About Wa and Ga

I dug up an old article I wrote like ten years ago about studying “wa” and “ga” in Japanese classes. It’s tough to really explain, it’s just something you gotta experience, but here’s what I wrote up:

Why Wa and Ga Ruin Lives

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6 Responses to “About Wa and Ga”

  1. SoreThumb says:

    I’m nowhere near your years of experience, and I’m just beginning with Japanese. A Japanese friend was talking to me about wa and ga recently, so it’s pretty cool you’re mentioning it.

    On that note, something about it felt like “ga” was used when something was out-of-the-ordinary, or special, just like how you said ‘the’ is used in English.

    I’d hate to expose my ignorance, though.. so I’ll spare what I understood him as saying for now. :X

  2. AstroNerdBoy says:

    I remember being told in my early Japanese classes that “ga” was used to strongly express something or to indicate one liked something. (Watashi wa cheeseburger ga suki desu!) I haven’t been to a Japanese class in ages due to my horrible schedule, but even now, it hasn’t “clicked” on when the proper time to use “ga” is.

    • Mato says:

      Yeah, it’s tough to explain, I’m definitely not qualified to try to teach the language. The simplest crutches to use until you get a hang of it might be this:

      “ga” marks the subject of a sentence or phrase (though it has other uses, like with ‘suki’) as we English speakers would be familiar with. Kind of like if you did the old sentence grammar diagrams back in grade school and had to mark the subject, object, etc. Well, “ga” marks the subject. Obviously it’s tougher than that, but that’s the basics. It also answers the question (whether asked or not) of who/what/where/why/etc. which is why answers to those questions use “ga” most of the time.

      The easiest crutch for “wa” is to think of it “As for…” so saying “Watashi wa amerika-jin desu” is essentially saying, “As for me, I’m American.” or, “I don’t know about anyone else here, but as for me, I’m American.”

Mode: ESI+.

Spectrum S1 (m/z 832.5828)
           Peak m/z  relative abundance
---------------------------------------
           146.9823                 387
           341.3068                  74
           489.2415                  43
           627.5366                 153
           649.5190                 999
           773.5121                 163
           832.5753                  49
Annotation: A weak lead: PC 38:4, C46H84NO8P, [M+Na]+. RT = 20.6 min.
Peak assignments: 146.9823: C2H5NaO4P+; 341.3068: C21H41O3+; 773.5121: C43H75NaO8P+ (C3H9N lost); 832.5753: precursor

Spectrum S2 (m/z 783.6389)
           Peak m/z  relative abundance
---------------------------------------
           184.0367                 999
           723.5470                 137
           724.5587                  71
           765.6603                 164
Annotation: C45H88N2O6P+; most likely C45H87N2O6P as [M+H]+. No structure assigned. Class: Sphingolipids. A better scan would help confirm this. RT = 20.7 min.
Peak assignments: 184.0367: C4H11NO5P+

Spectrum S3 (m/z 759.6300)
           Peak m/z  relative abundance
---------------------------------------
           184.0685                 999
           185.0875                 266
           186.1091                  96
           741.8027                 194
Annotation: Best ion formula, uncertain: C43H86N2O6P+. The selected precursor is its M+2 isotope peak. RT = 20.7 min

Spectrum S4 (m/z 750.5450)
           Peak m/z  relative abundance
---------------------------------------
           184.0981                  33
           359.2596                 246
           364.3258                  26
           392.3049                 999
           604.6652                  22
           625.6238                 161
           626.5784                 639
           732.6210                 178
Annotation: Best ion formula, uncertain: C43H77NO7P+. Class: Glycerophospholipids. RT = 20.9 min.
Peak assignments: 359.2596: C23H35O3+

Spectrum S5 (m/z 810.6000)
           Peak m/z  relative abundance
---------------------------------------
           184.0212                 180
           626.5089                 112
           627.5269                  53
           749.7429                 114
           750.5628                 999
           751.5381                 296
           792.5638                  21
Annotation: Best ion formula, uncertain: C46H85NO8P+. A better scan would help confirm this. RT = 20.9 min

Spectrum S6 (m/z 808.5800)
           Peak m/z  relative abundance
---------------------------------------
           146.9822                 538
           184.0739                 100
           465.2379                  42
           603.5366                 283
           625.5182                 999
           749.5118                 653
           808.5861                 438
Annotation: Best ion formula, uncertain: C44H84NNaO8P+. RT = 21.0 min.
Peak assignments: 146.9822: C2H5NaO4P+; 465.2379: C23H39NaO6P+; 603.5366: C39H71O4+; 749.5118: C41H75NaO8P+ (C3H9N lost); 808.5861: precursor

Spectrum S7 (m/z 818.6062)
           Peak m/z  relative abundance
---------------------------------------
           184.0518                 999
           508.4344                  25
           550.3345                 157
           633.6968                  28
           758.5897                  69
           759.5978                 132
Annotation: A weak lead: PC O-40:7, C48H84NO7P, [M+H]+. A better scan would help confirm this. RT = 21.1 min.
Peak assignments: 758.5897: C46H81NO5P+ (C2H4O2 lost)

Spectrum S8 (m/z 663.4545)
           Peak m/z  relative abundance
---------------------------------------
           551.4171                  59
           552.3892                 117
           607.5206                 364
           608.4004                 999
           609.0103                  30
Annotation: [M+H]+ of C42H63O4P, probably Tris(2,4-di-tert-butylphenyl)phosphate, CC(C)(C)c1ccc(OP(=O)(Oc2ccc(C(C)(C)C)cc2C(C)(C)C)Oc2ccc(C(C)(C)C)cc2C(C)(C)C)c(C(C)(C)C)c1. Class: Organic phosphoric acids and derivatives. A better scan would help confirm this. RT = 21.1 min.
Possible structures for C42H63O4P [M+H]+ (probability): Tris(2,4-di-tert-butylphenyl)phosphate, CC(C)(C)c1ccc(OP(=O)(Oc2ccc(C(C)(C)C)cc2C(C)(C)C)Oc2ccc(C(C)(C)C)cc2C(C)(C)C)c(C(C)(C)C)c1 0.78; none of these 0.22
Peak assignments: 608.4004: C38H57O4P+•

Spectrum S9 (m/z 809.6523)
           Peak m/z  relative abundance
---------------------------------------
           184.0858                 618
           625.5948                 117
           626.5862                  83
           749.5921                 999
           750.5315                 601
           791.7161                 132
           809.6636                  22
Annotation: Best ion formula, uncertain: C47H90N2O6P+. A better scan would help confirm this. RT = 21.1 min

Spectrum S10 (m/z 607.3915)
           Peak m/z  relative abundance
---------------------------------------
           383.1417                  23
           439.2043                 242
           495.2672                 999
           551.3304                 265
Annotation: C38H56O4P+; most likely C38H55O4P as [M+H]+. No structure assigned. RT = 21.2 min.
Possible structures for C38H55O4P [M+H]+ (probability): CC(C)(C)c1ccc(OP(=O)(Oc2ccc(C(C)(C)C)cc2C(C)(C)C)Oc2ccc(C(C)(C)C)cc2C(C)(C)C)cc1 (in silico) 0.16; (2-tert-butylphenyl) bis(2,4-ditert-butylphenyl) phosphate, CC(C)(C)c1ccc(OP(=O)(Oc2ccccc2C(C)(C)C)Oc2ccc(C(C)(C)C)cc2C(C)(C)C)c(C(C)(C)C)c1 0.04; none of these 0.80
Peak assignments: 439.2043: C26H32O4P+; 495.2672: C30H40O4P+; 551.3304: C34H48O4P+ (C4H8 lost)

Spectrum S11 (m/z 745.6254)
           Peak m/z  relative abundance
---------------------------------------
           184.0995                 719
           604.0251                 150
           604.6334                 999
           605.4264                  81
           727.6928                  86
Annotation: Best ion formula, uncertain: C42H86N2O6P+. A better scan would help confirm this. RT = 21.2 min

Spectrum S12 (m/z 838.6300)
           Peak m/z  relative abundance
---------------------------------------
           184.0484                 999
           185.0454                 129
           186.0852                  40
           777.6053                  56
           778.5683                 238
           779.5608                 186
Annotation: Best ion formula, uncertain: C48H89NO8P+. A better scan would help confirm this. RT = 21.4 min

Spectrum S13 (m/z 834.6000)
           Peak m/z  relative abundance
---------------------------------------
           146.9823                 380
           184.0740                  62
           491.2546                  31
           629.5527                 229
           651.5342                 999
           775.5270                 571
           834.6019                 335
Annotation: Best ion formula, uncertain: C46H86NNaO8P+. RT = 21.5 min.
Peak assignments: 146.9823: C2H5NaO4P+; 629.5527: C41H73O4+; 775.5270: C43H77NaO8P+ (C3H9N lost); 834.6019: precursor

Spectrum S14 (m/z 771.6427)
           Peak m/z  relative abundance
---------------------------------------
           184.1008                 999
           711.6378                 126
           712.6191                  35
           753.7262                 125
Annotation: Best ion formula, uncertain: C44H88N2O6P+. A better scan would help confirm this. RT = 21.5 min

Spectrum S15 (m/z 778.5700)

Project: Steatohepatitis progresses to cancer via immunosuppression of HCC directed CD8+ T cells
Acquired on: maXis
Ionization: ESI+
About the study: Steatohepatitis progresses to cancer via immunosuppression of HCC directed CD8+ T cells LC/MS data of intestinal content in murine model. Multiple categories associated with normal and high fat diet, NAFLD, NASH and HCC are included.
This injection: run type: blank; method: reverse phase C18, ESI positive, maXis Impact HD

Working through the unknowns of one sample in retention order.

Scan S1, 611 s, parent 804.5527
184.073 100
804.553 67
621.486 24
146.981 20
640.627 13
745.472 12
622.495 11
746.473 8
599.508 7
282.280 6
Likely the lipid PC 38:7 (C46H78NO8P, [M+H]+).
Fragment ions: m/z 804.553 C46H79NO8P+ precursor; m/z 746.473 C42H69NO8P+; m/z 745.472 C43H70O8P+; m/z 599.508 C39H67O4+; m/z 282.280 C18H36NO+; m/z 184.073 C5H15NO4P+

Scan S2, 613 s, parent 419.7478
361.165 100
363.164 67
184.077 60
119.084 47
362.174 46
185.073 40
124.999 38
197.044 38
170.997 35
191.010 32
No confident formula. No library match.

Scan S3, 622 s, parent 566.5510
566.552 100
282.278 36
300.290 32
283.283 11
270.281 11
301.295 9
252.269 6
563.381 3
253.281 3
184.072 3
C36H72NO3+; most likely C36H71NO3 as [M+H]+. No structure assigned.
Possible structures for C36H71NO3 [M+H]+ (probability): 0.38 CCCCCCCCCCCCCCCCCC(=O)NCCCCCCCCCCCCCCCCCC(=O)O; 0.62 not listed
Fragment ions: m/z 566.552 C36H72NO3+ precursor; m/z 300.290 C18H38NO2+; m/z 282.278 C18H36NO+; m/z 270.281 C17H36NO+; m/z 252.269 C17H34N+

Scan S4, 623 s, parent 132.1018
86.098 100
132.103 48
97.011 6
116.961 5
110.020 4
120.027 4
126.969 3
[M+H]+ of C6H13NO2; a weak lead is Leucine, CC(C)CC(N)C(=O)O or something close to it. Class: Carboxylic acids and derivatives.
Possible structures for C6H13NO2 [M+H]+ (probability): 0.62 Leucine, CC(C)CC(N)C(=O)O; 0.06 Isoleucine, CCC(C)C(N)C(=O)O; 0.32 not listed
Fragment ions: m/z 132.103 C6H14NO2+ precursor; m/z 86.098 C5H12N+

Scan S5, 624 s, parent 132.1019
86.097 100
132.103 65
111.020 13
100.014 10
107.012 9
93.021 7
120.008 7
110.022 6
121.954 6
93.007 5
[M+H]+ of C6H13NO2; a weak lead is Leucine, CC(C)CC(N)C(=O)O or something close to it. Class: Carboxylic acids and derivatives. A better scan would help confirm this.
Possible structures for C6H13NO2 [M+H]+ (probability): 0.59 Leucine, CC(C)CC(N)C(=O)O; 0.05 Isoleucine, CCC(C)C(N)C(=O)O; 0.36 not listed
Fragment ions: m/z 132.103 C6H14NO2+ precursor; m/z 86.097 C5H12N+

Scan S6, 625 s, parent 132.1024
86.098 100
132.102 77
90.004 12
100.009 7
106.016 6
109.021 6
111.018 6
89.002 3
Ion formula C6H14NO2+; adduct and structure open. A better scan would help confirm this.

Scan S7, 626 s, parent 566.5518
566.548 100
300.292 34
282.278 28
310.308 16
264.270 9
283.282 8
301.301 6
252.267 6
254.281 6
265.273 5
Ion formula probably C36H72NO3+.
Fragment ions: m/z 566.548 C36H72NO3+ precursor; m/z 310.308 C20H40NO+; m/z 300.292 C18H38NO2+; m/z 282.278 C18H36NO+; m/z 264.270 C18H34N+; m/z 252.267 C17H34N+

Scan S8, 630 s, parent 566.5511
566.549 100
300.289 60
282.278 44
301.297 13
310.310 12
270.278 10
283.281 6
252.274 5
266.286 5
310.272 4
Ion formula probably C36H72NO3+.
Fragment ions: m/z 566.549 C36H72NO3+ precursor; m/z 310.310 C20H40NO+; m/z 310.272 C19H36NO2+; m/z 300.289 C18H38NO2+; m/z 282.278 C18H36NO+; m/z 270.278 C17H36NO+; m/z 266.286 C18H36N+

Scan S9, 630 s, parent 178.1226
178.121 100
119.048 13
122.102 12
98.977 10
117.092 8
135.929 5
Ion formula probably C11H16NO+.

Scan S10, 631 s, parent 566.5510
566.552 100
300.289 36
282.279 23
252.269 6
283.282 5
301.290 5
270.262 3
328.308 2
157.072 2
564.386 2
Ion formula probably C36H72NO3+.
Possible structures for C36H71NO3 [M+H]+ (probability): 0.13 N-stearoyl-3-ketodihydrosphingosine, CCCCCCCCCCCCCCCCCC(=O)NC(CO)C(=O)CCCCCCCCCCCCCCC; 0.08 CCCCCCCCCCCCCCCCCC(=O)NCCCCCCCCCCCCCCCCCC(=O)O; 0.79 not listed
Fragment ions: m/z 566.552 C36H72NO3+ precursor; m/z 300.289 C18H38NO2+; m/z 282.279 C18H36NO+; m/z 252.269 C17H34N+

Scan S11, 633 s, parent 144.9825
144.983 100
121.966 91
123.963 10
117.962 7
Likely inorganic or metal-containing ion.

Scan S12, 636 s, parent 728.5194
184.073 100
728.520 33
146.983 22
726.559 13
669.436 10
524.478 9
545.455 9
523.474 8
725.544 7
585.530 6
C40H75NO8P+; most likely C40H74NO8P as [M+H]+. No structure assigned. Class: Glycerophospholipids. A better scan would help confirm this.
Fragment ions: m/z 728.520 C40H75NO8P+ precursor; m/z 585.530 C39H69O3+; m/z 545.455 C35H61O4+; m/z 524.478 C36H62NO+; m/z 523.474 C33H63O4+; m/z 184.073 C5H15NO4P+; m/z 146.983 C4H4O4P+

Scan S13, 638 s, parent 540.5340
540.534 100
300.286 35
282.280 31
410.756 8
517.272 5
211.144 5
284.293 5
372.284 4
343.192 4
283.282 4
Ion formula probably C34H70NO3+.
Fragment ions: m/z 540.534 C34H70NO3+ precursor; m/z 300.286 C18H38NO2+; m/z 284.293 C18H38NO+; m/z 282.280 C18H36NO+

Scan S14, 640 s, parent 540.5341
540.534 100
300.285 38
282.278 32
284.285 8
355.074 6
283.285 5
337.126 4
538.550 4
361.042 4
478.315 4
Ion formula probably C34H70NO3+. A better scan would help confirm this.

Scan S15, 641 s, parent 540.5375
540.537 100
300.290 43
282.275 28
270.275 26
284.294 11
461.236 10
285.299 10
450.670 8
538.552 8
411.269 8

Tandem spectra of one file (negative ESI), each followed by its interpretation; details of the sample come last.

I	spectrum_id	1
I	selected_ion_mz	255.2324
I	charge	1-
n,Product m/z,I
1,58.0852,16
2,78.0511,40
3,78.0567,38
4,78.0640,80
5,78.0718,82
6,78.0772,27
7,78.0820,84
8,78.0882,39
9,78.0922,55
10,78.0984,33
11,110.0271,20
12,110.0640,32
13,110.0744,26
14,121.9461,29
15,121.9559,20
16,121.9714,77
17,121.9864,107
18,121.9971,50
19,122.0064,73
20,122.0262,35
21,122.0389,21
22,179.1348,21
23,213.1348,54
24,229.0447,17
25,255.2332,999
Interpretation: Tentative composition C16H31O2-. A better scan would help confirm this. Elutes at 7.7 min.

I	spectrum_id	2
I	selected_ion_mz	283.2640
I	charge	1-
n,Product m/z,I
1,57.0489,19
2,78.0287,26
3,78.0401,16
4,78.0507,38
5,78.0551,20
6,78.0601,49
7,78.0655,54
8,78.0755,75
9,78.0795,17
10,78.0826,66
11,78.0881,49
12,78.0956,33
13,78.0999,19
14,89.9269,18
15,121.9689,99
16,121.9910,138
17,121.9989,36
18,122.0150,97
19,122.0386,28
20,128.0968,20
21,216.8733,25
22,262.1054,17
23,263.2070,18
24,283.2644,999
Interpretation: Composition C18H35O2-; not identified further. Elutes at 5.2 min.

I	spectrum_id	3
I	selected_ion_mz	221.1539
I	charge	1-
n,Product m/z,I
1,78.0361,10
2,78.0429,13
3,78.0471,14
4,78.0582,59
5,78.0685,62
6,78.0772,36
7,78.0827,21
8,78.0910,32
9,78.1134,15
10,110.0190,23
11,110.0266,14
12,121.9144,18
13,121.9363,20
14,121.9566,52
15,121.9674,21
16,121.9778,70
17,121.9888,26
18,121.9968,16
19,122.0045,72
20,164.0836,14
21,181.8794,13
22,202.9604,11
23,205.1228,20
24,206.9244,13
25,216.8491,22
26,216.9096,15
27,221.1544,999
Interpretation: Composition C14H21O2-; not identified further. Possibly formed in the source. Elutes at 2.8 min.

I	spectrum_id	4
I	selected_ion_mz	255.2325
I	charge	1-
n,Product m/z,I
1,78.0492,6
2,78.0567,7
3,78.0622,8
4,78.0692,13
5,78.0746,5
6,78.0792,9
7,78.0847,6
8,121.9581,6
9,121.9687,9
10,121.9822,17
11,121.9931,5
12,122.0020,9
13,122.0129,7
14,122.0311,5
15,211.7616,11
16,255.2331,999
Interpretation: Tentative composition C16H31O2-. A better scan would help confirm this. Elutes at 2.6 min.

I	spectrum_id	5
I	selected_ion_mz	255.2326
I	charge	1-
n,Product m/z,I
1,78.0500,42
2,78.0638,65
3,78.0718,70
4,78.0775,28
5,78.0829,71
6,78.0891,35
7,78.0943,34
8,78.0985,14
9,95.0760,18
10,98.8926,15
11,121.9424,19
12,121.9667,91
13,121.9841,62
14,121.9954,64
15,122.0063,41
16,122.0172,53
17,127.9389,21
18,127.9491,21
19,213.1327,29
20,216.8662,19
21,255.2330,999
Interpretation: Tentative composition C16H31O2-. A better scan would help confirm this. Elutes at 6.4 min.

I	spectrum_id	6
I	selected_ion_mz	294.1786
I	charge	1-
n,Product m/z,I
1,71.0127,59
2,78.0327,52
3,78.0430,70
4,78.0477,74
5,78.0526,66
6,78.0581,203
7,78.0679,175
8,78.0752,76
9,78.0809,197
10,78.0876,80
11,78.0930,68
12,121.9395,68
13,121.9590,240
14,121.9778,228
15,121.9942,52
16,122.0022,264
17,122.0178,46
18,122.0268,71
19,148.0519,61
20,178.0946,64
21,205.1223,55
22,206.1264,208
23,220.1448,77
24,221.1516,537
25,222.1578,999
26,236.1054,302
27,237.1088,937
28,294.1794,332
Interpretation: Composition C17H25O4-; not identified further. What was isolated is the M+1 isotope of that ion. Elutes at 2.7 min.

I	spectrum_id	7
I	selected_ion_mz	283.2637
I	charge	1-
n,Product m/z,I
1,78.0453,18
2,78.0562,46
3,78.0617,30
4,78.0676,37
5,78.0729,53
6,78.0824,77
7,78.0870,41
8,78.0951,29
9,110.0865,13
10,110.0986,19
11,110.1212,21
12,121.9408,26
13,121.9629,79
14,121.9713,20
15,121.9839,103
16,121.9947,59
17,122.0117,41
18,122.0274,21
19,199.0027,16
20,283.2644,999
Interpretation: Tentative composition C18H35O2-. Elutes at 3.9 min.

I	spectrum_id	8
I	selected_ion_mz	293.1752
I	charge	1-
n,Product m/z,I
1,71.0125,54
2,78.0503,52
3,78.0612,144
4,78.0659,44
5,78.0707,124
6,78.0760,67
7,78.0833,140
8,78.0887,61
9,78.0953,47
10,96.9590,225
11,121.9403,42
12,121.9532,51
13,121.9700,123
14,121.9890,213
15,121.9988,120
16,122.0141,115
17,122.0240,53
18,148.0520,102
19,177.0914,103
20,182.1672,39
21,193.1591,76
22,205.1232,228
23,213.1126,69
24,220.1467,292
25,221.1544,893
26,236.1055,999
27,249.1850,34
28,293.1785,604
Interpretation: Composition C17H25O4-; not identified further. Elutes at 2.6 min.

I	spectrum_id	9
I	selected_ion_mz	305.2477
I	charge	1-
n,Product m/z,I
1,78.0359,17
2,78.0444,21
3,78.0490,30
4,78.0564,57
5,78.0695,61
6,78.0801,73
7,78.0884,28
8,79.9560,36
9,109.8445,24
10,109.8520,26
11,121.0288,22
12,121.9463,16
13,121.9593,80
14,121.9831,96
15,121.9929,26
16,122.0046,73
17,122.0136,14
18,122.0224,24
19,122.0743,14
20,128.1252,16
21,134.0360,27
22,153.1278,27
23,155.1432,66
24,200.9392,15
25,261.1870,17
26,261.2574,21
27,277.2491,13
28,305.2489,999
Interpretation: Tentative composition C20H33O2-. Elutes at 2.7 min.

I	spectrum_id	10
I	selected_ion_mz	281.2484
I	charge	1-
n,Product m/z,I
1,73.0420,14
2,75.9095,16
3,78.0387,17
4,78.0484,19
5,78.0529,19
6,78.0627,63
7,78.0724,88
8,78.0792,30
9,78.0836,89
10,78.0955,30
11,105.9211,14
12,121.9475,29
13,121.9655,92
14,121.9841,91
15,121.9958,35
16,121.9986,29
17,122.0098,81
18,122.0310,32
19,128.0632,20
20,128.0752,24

The more intricate/complicated stuff is best left to professional instructors and personal experiences 😛

  3. CrouchingMouse says:

    My first-year Japanese professor recommended a great piece by Jay Rubin for us to read about the difference between “wa” and “ga”, in Making Sense of Japanese. It used to be up on Google Books, but I couldn’t find it when I looked again this morning. =\ Anyway, I found it pretty helpful when I was in my early stages of learning. I don’t recall the exact content since it’s been about 2 years since I last read it, but I took away a couple valuable nuggets from it: “wa” really means “as for (this thing)…”, like Mato mentioned, and using “ga” is sort of like putting the subject in italics or bold font – you’re using it to specify something. That’s why it was used in the example in Mato’s article: “ima ga chansu!” “NOW’s your chance!” If it’d used “wa”, it would have sounded more wishy-washy and not good for an ad.

    I don’t know exactly if it’s “clicked” for me or not, but since reading that, I haven’t really had any problems with it….maybe I haven’t had enough experience yet. =p Anyway, thanks for posting this, Mato! I hope you can dig up some of your other old articles soon. =)

  4. tapioca says:

    my professor gave me an article on their relation to the deictic center in longer narratives a while ago that made a bit of sense. idk, i never talk to anyone in japanese tho, so it’s never really had an opportunity to click for me.

  5. Shichiji says:

    I just had that “click”! Thanks so much, Mato. I was comparing some lines between the Japanese and North American versions of Tales of Symphonia, and it just kind of hit me. Took me four years, but it happened.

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